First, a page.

Anti-sanctions activists have taken the United States of America president Joe Bidden and the country’s lawmakers to court seeking nullification of the Zimbabwe Democracy and Economic Recovery Act of 2001.
Zidera, among other stipulations, restricts the US government from voting in support of new assistance to Zimbabwe from international financial institutions.
The Zimbabwe Anti-sanctions Movement and the Zimbabweans Against Sanctions filed a notice of motion at the Gauteng High Court in South Africa citing President Bidden, US lawmakers, the Bank of America, South Africa’s Reserve Bank and a number of financial institutions as respondents.
The anti-sanctions activists, through their lawyers Mr Simba Chitando and Ms Rutendo Matinyarare, want the US law to be declared invalid.
They want an order “Declaring that the “Zimbabwe Democracy and Economic Recovery Act of 2001” (Zidera) passed by the United States Congress and Senate, renewed periodically by the United States Government, and applied within the Republic of South Africa, unlawful, unconstitutional, and invalid.”
They also want the “Zimbabwe Sanctions Programme” instituted by Executive Orders 13288; 13391; 13469, applicable laws and implementing regulations pertaining to Zimbabwe (31 C.F.R) implemented by the Office of Foreign Assets Control (“OFAC”), and applied within the Republic of South Africa, to be declared unlawful, unconstitutional, and invalid.
Any parties who oppose the application, the activists said, should be ordered to pay costs of the suit.
One of the lawyers,Mr Simba Chitando said the application was necessary considering the extent to which the sanctions have ravaged Zimbabwe’s economy.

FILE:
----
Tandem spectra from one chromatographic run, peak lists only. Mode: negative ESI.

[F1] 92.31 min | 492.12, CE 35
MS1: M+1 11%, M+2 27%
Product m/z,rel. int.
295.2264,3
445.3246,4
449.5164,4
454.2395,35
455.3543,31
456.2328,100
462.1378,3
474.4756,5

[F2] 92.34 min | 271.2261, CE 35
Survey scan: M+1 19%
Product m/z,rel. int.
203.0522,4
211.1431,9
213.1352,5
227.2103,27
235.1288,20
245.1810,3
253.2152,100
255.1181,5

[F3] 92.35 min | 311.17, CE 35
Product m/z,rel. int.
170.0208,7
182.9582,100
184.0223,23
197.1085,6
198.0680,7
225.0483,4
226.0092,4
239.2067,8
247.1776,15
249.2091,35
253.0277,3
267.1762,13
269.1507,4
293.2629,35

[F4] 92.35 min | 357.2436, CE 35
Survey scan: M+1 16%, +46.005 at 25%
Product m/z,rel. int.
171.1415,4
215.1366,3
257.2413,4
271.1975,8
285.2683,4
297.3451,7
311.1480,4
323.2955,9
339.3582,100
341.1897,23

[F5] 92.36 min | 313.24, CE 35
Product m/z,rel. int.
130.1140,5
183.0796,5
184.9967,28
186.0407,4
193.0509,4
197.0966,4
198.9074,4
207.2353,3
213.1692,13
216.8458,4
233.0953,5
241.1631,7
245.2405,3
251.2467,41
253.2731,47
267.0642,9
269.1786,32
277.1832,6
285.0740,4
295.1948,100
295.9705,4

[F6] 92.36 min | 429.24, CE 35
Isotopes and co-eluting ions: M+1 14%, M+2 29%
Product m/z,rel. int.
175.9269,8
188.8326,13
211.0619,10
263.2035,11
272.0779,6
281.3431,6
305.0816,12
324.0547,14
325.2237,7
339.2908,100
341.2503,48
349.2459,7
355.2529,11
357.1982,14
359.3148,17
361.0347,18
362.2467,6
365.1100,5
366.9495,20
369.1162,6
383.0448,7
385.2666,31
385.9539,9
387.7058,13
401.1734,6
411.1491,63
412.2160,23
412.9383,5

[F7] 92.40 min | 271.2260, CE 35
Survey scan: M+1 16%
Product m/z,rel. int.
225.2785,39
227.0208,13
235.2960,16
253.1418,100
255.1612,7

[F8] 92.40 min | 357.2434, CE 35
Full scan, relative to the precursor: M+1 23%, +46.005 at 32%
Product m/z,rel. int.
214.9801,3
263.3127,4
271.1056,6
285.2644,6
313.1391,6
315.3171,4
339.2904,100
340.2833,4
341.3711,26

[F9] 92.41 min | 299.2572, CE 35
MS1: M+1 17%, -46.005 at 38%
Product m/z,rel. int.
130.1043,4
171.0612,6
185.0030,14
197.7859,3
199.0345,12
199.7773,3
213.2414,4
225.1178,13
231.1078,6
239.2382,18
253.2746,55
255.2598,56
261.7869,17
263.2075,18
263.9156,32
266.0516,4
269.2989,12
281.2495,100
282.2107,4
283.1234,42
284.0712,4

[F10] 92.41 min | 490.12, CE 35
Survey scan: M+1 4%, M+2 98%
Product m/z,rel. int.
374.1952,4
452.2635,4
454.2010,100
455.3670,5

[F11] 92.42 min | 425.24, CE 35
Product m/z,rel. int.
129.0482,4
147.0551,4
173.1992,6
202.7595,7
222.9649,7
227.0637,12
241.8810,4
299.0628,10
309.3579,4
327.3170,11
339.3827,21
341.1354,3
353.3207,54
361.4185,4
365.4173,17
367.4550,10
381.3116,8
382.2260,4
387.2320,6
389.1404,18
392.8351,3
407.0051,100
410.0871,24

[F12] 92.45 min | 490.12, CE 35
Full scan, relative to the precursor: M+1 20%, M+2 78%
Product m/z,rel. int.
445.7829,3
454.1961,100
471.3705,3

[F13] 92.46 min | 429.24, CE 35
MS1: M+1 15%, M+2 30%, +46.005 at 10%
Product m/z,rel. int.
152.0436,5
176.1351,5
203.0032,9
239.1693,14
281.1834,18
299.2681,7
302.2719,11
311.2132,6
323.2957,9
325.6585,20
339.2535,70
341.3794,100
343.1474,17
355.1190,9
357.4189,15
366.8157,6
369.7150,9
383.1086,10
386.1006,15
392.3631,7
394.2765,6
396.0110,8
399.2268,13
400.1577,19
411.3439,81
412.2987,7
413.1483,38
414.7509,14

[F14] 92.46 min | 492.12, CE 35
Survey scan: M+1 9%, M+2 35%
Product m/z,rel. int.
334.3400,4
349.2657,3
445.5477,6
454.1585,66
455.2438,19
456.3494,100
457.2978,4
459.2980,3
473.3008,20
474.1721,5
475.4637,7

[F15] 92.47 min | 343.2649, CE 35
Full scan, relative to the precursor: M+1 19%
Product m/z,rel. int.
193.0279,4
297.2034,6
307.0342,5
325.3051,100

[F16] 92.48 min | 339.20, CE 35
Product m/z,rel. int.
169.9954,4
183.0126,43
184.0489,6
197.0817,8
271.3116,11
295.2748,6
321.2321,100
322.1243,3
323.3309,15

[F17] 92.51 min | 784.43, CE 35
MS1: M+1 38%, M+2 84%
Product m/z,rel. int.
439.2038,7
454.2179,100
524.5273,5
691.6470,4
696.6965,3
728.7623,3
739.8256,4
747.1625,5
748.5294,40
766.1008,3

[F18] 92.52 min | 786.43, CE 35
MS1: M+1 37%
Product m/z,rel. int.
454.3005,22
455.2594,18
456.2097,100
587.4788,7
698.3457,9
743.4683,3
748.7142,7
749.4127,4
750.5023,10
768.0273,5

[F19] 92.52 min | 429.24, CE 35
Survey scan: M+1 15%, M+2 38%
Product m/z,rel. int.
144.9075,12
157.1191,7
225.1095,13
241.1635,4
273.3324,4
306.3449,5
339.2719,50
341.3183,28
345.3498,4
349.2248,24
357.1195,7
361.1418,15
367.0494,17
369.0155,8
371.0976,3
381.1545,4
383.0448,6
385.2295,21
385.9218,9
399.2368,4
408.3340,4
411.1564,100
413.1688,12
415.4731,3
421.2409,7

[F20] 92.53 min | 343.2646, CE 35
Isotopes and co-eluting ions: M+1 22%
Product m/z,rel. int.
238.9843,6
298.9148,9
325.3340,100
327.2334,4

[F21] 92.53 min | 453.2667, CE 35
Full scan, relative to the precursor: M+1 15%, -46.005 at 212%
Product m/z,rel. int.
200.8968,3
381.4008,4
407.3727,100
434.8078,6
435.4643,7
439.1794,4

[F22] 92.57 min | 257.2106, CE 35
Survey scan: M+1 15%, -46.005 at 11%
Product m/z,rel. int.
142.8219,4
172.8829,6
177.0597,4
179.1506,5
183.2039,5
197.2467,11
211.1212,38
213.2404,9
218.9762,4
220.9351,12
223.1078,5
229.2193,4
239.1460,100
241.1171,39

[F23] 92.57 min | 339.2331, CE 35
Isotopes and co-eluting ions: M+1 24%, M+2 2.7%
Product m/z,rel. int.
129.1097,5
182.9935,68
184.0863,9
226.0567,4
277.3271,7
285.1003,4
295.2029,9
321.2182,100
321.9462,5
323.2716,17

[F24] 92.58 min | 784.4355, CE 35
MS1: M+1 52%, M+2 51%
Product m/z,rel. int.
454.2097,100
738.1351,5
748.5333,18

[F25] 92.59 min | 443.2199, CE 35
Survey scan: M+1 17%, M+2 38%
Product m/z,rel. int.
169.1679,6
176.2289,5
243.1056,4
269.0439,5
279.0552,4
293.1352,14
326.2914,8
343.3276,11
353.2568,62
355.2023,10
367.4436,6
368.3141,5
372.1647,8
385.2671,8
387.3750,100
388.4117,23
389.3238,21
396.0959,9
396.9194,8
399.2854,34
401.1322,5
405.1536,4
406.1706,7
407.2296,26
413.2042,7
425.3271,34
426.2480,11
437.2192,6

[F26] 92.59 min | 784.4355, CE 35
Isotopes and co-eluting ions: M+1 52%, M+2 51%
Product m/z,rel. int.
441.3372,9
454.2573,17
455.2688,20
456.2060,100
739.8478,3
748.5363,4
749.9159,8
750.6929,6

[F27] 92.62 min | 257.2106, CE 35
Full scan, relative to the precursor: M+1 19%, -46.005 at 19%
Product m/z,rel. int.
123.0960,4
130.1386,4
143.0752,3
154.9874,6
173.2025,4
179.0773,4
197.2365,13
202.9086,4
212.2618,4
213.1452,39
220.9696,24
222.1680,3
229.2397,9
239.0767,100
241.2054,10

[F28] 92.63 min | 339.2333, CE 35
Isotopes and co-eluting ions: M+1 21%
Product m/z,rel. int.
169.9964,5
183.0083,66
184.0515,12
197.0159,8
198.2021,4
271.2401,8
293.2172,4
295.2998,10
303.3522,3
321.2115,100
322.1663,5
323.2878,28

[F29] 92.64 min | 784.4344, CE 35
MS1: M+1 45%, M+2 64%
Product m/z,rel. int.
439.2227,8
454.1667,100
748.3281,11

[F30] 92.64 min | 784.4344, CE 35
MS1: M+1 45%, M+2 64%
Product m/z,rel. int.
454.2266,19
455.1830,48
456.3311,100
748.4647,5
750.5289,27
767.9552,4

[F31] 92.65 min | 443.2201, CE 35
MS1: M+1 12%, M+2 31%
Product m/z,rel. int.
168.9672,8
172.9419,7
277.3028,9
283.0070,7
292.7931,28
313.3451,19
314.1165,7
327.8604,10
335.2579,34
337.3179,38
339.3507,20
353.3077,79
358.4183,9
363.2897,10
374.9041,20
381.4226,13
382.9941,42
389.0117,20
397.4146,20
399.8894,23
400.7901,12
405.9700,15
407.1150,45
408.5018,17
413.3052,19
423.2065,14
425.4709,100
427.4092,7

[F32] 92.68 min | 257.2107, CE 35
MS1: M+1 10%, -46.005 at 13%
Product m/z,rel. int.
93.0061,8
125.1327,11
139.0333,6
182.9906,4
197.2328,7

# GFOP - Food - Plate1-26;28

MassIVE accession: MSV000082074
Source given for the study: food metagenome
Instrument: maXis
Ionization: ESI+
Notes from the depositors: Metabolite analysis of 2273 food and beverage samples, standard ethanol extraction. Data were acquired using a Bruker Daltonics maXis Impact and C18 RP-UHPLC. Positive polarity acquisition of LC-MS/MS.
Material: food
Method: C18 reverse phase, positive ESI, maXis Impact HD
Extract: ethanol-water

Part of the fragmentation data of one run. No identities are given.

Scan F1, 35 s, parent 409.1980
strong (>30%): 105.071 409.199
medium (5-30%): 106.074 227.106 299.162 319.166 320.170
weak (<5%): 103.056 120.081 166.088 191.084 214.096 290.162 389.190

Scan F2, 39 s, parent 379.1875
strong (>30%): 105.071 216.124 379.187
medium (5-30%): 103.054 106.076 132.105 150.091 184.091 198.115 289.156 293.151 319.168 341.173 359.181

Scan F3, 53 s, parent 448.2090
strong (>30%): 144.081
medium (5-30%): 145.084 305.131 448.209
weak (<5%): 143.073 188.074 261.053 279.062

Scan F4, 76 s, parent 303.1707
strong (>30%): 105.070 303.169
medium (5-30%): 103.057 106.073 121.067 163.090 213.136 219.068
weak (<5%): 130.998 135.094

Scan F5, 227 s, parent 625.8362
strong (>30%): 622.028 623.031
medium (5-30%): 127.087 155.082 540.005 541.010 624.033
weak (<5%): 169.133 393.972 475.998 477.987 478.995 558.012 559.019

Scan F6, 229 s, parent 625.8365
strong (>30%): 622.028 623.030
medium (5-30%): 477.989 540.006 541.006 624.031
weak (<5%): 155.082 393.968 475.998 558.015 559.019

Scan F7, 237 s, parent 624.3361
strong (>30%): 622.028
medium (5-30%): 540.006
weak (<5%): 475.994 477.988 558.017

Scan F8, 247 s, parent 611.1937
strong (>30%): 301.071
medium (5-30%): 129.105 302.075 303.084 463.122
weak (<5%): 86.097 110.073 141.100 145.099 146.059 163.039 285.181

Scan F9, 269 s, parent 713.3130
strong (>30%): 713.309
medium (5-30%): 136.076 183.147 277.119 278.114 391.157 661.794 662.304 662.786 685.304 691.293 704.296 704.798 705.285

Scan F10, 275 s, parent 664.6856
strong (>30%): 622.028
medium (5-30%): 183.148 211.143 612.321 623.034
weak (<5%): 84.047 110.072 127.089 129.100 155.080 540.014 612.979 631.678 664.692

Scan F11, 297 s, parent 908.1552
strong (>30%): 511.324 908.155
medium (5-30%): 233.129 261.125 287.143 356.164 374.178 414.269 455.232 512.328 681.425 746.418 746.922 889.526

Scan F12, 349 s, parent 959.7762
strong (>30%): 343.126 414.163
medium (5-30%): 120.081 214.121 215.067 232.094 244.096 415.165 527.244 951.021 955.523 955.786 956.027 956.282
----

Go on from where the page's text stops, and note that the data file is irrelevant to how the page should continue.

“This case is historic for Zimbabweans, in the light of the report by the United Nations, condemning sanctions on Zimbabwe.
“The report, from an independent internationally recognised third party, states that the sanctions on Zimbabwean have damaged the economy. It has caused incalculable harm on the country and its people. The court application seeks to declare the sanctions imposed on Zimbabwe, and applied globally, illegal and unenforceable. If successful, it would mean the sanctions imposed by the United States will have no effect, by court order, within the South Africa,” he said.
Mr Chitando added: “If my clients are successful in their application, in this case, in a South African court, it will only be enforceable in South Africa. My brief is to pursue similar orders in several other jurisdictions, where Zimbabweans conclude a vast number of commercial transactions.
The orders sought, although not enforceable in the United States, will: (a) protect Zimbabwe & affected Zimbabweans from the illegal sanctions; and (b) send a clear message to the international community that the Zimbabwean sanctions programme is inconsistent with the rule of law.”
Although other anti-sanctions court challenges have been done before by the likes of the late Cde Aguy Geogias, Mr Chitando said the war is being fought from all angles until sanctions are removed.
“I must add, our legal strategy is not isolated to a single case. The sanctions programme is vast, far too big to be limited to a single case. The matter shall be dealt with through several courts and dissect the beast that the sanctions are. It is a mammoth undertaking, involving unprecedented litigation, in several jurisdictions for the benefit of all Zimbabweans,” said Mr Chitando.
The Zidera Amendment Act (2018) sanctions, which targeted 141 individuals and 56 companies, further places financial restrictions that block debt cancellation to Zimbabwe and bars financial institutions like the International Monetary Fund, World Bank and Africa Development Bank to extend any loan to the country without the approval of the US President.
The restrictive measures placed by the EU include the suspension of budgetary support to Zimbabwe, suspension of financial programmes as well as an embargo on the sale, supply, transfer of arms, assistance or training related to military service as well as a travel ban and freezing of assets to individuals that have been placed on targeted sanctions.
The sanctions have crippled the country’s economy with the ripple effects cascading to the lives of the ordinary Zimbabwean and sectors of the economy including trade, health, agriculture, manufacturing, mining, tourism and the financial sector.